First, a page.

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Ayelet Waldman

Acclaimed memoirist and author of Bad Mother and Love and Treasure

  • About Ayelet Waldman

    Ayelet Waldman is the bestselling author of the novels Love and Treasure, Red Hook Road, Love and Other Impossible Pursuits, and Daughter’s Keeper, as well as the essay collection Bad Mother: A Chronicle of Maternal Crimes, Minor Calamities, and Occasional Moments of Grace, and the Mommy-Track Mystery series.

    In her new book, A Really Good Day: How Microdosing Made a Mega Difference in My Mood, My Marriage, and My Life, Waldman gives readers a revealing, courageous and funny account of her experiment with micro-doses of LSD in an effort to treat a debilitating mood disorder. While charting her own experience she also explores the history and mythology of the drug as well as the therapeutic value of psychedelics.

    Waldman is a passionate advocate for the disenfranchised, and her previous work as a Federal public defender informed her books Daughter’s Keeper and A Really Good Day. She also developed and taught a course at UC Berkeley law school on the legal implications of the War on Drugs. She currently works as a writer on the Netflix series Unbelievable, based on the book of the same name by Ken Armstrong. Unbelievable received a 2019 Golden Globe nomination for Best Television Limited Series or Motion Picture Made for Television.

    She lives in Berkeley, California, with her husband, Michael Chabon, and their four children.

  • Speaking Topics

    Marriage, Motherhood, and Mental Health

    Ayelet Waldman’s compelling novels and non-fiction grapple with real topics rooted in the everyday. Though she writes without agenda, Waldman naturally sparks important conversations and debates across class, gender, and cultures through her strong voice and resonant themes. Digging into her own neuroses and struggles as a mother, Waldman has opened up about previously taboo topics that resonated with mothers across America—whether they agreed with her or not.

    In this honest and witty lecture, Waldman reflects on motherhood, competitive parenting, and the anxieties that plague so many mothers and parents today. She draws on past works, such as her national bestseller Bad Mother, as well as her current book, A Really Good Day—a gripping memoir that goes beyond the author’s personal experiment to address cutting-edge research into LSD and the byzantine policies that currently control the drug. As the mother of four children, Waldman offers common-sense harm reduction strategies for helping parents communicate with children.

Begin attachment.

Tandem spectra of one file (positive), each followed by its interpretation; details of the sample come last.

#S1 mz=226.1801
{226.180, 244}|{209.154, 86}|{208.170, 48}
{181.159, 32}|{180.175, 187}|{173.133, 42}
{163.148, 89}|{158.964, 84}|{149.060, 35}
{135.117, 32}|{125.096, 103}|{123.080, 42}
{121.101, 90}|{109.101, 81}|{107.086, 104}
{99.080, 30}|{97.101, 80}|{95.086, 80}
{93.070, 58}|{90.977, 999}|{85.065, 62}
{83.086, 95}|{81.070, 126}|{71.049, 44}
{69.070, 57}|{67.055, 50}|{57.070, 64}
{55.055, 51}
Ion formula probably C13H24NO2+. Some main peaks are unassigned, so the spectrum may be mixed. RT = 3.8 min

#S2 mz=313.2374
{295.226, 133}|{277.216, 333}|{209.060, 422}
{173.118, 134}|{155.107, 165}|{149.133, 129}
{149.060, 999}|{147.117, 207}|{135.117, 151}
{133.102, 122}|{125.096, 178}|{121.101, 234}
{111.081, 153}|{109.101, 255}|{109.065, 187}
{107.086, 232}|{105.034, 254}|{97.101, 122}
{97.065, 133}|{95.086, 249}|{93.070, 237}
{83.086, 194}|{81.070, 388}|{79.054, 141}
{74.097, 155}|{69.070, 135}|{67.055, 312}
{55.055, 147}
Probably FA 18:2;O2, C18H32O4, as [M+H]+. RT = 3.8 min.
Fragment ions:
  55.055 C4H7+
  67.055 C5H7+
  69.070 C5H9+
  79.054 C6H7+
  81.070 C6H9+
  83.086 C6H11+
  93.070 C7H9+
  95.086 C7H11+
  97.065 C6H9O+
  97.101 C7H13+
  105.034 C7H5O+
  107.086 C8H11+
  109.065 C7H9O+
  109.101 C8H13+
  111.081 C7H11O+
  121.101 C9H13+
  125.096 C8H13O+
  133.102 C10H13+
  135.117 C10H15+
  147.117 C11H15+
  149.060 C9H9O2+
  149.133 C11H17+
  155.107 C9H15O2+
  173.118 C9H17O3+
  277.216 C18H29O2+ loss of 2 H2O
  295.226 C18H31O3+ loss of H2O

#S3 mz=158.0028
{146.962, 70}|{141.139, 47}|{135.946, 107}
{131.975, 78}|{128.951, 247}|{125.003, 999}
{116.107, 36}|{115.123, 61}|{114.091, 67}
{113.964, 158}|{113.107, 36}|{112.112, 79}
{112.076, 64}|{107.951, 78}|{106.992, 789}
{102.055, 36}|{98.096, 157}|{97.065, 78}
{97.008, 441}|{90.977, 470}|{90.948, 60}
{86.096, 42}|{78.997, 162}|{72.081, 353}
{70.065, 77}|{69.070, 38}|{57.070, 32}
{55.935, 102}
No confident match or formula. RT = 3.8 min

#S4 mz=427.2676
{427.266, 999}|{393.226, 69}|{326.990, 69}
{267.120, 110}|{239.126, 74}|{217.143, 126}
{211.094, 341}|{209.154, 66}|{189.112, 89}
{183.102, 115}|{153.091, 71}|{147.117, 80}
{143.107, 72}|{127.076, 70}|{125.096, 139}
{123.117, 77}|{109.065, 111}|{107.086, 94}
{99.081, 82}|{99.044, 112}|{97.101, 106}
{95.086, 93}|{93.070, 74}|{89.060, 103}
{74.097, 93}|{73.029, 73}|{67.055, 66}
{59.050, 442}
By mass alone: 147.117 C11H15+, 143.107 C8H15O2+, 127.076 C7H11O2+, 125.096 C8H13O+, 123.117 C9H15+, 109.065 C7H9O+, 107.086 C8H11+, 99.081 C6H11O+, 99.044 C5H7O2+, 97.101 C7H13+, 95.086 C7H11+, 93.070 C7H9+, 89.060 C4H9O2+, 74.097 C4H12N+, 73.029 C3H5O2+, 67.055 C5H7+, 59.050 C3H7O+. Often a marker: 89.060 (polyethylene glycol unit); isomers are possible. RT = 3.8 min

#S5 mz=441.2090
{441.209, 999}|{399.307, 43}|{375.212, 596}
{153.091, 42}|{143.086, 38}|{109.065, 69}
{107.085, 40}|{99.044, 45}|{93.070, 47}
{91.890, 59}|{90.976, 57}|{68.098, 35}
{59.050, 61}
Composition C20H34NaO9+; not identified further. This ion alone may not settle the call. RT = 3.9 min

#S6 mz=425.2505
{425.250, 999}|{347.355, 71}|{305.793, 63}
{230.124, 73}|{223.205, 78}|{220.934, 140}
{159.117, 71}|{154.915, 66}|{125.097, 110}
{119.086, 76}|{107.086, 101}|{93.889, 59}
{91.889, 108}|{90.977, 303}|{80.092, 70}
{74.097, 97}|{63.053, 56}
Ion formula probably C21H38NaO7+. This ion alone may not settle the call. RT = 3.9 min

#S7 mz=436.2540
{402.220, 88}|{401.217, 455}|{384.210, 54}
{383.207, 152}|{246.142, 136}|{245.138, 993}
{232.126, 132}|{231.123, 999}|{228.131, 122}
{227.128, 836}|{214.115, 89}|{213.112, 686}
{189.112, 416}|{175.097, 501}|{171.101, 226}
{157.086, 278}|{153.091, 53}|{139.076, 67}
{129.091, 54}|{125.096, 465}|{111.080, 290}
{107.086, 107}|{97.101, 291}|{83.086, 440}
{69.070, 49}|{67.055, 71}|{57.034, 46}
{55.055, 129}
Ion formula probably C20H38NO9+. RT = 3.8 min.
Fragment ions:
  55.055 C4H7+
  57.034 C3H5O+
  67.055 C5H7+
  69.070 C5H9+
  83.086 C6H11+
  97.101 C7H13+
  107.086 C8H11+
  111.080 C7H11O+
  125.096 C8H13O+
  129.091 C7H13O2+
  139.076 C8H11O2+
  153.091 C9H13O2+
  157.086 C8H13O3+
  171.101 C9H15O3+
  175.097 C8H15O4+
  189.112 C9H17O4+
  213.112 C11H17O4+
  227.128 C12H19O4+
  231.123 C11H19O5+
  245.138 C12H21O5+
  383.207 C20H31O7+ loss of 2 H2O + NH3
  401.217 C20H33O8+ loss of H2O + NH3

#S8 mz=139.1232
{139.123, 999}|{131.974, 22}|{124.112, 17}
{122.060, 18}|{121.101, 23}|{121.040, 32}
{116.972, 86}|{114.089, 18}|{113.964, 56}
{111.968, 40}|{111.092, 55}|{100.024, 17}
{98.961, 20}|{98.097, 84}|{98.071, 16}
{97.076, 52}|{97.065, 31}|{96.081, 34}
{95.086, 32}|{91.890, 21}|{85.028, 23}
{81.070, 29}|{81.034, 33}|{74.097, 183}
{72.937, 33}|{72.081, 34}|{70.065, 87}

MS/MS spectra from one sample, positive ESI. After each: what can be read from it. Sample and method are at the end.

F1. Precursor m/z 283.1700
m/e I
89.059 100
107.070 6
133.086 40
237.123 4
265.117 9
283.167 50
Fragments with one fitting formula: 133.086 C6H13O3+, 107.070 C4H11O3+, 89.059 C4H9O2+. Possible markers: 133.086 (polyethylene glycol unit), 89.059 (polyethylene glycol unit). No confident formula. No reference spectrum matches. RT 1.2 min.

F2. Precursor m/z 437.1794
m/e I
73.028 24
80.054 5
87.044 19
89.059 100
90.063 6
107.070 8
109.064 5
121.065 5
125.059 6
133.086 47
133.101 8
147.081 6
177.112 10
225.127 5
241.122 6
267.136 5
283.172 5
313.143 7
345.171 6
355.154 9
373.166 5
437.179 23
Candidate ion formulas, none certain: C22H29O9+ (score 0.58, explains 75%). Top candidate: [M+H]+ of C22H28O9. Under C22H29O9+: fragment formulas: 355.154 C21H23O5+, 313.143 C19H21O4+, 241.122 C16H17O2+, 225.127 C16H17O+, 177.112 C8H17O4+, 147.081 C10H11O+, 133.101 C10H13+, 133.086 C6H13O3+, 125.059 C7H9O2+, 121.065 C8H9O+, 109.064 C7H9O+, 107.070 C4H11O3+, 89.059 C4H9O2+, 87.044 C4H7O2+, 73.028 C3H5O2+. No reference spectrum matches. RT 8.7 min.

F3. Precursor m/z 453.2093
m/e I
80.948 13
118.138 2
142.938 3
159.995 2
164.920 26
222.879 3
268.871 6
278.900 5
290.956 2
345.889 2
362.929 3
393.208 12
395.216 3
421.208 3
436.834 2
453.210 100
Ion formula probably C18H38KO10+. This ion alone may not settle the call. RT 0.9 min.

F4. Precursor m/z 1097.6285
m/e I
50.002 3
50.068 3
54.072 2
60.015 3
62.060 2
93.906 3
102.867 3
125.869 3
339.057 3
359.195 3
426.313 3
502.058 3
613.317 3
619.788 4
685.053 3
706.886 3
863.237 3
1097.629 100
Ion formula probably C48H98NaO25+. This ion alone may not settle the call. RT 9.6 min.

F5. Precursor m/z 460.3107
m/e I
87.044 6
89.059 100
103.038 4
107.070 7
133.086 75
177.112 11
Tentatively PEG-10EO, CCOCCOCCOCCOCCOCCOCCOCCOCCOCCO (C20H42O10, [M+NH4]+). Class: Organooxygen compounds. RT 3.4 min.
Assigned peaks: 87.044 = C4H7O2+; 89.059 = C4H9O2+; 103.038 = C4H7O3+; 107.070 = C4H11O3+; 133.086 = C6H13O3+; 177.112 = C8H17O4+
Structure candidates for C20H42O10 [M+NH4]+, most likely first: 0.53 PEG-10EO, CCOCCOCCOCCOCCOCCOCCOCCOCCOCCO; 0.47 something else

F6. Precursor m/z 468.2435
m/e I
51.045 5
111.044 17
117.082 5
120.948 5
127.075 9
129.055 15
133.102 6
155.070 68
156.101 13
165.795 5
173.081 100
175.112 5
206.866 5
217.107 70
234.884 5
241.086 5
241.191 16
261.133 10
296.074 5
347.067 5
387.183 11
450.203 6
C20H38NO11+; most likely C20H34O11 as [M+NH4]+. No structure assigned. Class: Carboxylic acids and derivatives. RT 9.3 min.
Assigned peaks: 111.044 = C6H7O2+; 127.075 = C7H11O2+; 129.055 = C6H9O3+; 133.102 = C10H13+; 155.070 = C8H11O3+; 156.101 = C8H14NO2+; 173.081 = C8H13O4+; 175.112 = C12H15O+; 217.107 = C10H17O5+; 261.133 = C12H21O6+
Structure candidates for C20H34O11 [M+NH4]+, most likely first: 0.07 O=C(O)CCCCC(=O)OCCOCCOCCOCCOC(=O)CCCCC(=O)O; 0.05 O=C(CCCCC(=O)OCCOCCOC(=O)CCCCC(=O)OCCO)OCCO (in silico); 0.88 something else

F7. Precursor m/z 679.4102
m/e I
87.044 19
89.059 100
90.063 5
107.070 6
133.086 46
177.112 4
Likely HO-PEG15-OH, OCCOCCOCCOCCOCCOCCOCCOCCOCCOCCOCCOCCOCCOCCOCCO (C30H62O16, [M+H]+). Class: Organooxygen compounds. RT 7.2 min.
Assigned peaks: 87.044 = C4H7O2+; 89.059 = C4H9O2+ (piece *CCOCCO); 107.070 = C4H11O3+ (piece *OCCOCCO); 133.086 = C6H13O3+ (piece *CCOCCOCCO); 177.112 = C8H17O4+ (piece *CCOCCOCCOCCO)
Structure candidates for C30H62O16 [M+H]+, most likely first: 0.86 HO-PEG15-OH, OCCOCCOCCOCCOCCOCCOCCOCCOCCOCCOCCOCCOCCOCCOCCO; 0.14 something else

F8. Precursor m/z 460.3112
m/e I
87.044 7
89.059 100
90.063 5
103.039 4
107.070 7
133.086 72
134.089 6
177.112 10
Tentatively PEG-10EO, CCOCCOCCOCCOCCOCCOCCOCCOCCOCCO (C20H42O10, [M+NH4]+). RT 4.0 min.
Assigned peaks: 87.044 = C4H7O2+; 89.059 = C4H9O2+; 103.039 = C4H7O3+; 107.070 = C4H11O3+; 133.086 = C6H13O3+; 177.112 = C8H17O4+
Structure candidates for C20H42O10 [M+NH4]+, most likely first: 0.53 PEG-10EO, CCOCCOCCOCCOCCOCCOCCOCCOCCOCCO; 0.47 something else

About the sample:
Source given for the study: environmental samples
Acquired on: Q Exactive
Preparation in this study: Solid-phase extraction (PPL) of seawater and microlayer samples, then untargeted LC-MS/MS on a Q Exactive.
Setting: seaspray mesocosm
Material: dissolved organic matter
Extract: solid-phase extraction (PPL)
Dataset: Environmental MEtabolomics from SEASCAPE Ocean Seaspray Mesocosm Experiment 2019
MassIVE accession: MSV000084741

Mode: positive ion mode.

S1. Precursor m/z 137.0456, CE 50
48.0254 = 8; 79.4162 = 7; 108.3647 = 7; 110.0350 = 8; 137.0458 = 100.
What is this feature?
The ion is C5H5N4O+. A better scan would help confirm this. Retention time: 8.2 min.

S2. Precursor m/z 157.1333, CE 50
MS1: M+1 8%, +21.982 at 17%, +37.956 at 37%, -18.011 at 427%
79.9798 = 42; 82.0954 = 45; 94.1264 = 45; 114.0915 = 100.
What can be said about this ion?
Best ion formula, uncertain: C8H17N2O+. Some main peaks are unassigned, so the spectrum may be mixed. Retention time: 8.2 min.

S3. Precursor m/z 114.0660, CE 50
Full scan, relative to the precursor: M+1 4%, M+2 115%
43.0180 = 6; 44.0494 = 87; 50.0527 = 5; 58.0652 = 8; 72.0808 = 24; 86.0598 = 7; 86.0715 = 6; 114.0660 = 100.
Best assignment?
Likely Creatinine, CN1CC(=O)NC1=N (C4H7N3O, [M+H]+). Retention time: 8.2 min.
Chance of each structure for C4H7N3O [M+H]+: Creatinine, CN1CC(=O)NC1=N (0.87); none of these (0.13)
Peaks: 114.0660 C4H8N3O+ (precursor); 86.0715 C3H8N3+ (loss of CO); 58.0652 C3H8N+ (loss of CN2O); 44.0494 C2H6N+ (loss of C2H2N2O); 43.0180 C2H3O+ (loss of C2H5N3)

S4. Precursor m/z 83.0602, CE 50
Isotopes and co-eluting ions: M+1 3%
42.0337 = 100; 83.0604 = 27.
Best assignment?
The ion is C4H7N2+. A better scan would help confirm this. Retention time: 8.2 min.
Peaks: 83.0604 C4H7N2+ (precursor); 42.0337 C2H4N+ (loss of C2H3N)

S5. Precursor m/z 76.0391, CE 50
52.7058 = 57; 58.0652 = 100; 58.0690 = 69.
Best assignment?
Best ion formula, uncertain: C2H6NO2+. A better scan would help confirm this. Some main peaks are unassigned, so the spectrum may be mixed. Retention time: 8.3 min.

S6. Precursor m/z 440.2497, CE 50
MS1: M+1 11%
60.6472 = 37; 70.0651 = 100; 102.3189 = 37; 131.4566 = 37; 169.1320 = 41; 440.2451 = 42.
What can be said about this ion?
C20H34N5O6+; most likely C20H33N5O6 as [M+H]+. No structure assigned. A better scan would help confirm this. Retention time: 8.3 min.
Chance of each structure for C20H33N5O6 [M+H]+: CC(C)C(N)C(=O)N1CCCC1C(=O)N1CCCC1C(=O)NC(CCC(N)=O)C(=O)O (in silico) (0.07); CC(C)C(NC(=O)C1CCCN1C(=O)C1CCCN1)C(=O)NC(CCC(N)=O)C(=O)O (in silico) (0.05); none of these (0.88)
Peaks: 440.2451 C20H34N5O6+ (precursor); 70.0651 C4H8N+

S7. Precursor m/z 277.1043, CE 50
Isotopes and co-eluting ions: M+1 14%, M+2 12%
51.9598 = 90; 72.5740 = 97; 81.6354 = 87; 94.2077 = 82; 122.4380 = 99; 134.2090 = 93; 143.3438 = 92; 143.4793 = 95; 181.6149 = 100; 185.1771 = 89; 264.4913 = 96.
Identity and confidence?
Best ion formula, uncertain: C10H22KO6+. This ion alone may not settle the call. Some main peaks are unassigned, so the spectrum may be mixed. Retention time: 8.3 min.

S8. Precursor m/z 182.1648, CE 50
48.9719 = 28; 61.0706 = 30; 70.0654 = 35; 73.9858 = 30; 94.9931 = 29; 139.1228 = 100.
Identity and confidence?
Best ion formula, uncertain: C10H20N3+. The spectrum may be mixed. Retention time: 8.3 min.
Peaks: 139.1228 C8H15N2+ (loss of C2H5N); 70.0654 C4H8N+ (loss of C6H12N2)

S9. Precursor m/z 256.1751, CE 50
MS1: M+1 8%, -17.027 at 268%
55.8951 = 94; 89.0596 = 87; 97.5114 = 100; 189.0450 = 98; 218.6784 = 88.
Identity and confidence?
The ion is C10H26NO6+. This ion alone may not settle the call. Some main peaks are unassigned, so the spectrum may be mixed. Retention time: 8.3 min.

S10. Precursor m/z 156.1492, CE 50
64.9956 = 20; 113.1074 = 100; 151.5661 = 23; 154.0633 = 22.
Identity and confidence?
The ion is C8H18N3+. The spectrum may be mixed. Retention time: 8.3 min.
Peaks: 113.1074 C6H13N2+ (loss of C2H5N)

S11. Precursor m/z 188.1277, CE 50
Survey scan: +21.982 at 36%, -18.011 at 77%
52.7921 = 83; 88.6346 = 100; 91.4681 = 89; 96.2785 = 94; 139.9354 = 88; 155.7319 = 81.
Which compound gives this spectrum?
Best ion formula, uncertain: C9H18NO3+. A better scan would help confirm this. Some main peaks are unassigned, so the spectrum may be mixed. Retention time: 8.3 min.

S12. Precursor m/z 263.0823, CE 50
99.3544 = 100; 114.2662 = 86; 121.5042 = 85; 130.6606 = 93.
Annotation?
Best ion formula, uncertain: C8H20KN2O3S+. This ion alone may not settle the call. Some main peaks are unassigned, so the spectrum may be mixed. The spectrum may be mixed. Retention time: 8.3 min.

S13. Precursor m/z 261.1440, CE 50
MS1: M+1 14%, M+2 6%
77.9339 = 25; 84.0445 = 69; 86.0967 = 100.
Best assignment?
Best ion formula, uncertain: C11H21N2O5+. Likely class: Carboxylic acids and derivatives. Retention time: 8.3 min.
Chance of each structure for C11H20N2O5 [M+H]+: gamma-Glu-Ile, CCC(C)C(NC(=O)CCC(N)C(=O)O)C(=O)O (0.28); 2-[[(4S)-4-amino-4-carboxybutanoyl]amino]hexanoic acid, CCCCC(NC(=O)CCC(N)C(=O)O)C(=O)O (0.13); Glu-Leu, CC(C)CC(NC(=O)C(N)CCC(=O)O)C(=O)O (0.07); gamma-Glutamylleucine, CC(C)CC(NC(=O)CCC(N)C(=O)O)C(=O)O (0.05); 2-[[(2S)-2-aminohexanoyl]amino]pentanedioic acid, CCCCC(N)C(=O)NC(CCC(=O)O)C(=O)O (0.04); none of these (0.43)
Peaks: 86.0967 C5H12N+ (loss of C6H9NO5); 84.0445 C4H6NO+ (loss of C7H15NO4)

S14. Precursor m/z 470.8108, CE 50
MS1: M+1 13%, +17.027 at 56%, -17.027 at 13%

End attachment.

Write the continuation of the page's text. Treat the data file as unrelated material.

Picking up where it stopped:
The Legal and Social Implications of the War on Drugs

    In this riveting lecture, Ayelet Waldman will discuss the historical antecedents of current drug policy. She addresses her own experiences as a “self-study psychedelic researcher” (she started using therapeutic microdoses of LSD to treat a debilitating mood disorder) and presents compelling legal arguments, drawing from her experiences as a federal public defender and law professor, in order to give audiences a complete view into this complex topic.

    Waldman will talk about how drug policy has been used as a tool of racial oppression and driven mass incarceration while offering a sensible alternative to criminalization. She shows how drugs like LSD and MDMA can be used to treat depression, anxiety, and PTSD in war veterans, rape survivors, and terminal patients. Herself the mother of four children, Waldman will also talk about developing a harm reduction approach to drug education with children and what to do when teenagers use drugs.

    Focusing on Craft: The Personal Essay

    In this compelling lecture, Waldman talks about her writing process and the courage and skill needed to write with such fervent openness.

  • Video

  • Praise for Ayelet Waldman

    Praise for A Really Good Day

    Beautifully and intelligently delivered… A good supply of humor… An incredible perspective on the history of drugs in this country.

    Dr. Lloyd Sederer, Psychology Today

    Relentlessly honest and surprisingly funny… Although hers was a journey few will take, A Really Good Day reads almost like an Everywoman’s experience, because Waldman's fears and reactions are so commonplace. She is so likable in her flaws and her determination that it's a relief to learn that the microdoses (or possibly her therapy sessions or maybe even a placebo effect, she acknowledges) allowed enough of a head shift that her life has become easier, lighter. She had the courage, the credentials and the insight to make this journey and tell us about it. They all add up to a fine read.

    USA Today

    Documented with wit and humility… A Really Good Day delivers a mind-bending read.

    O Magazine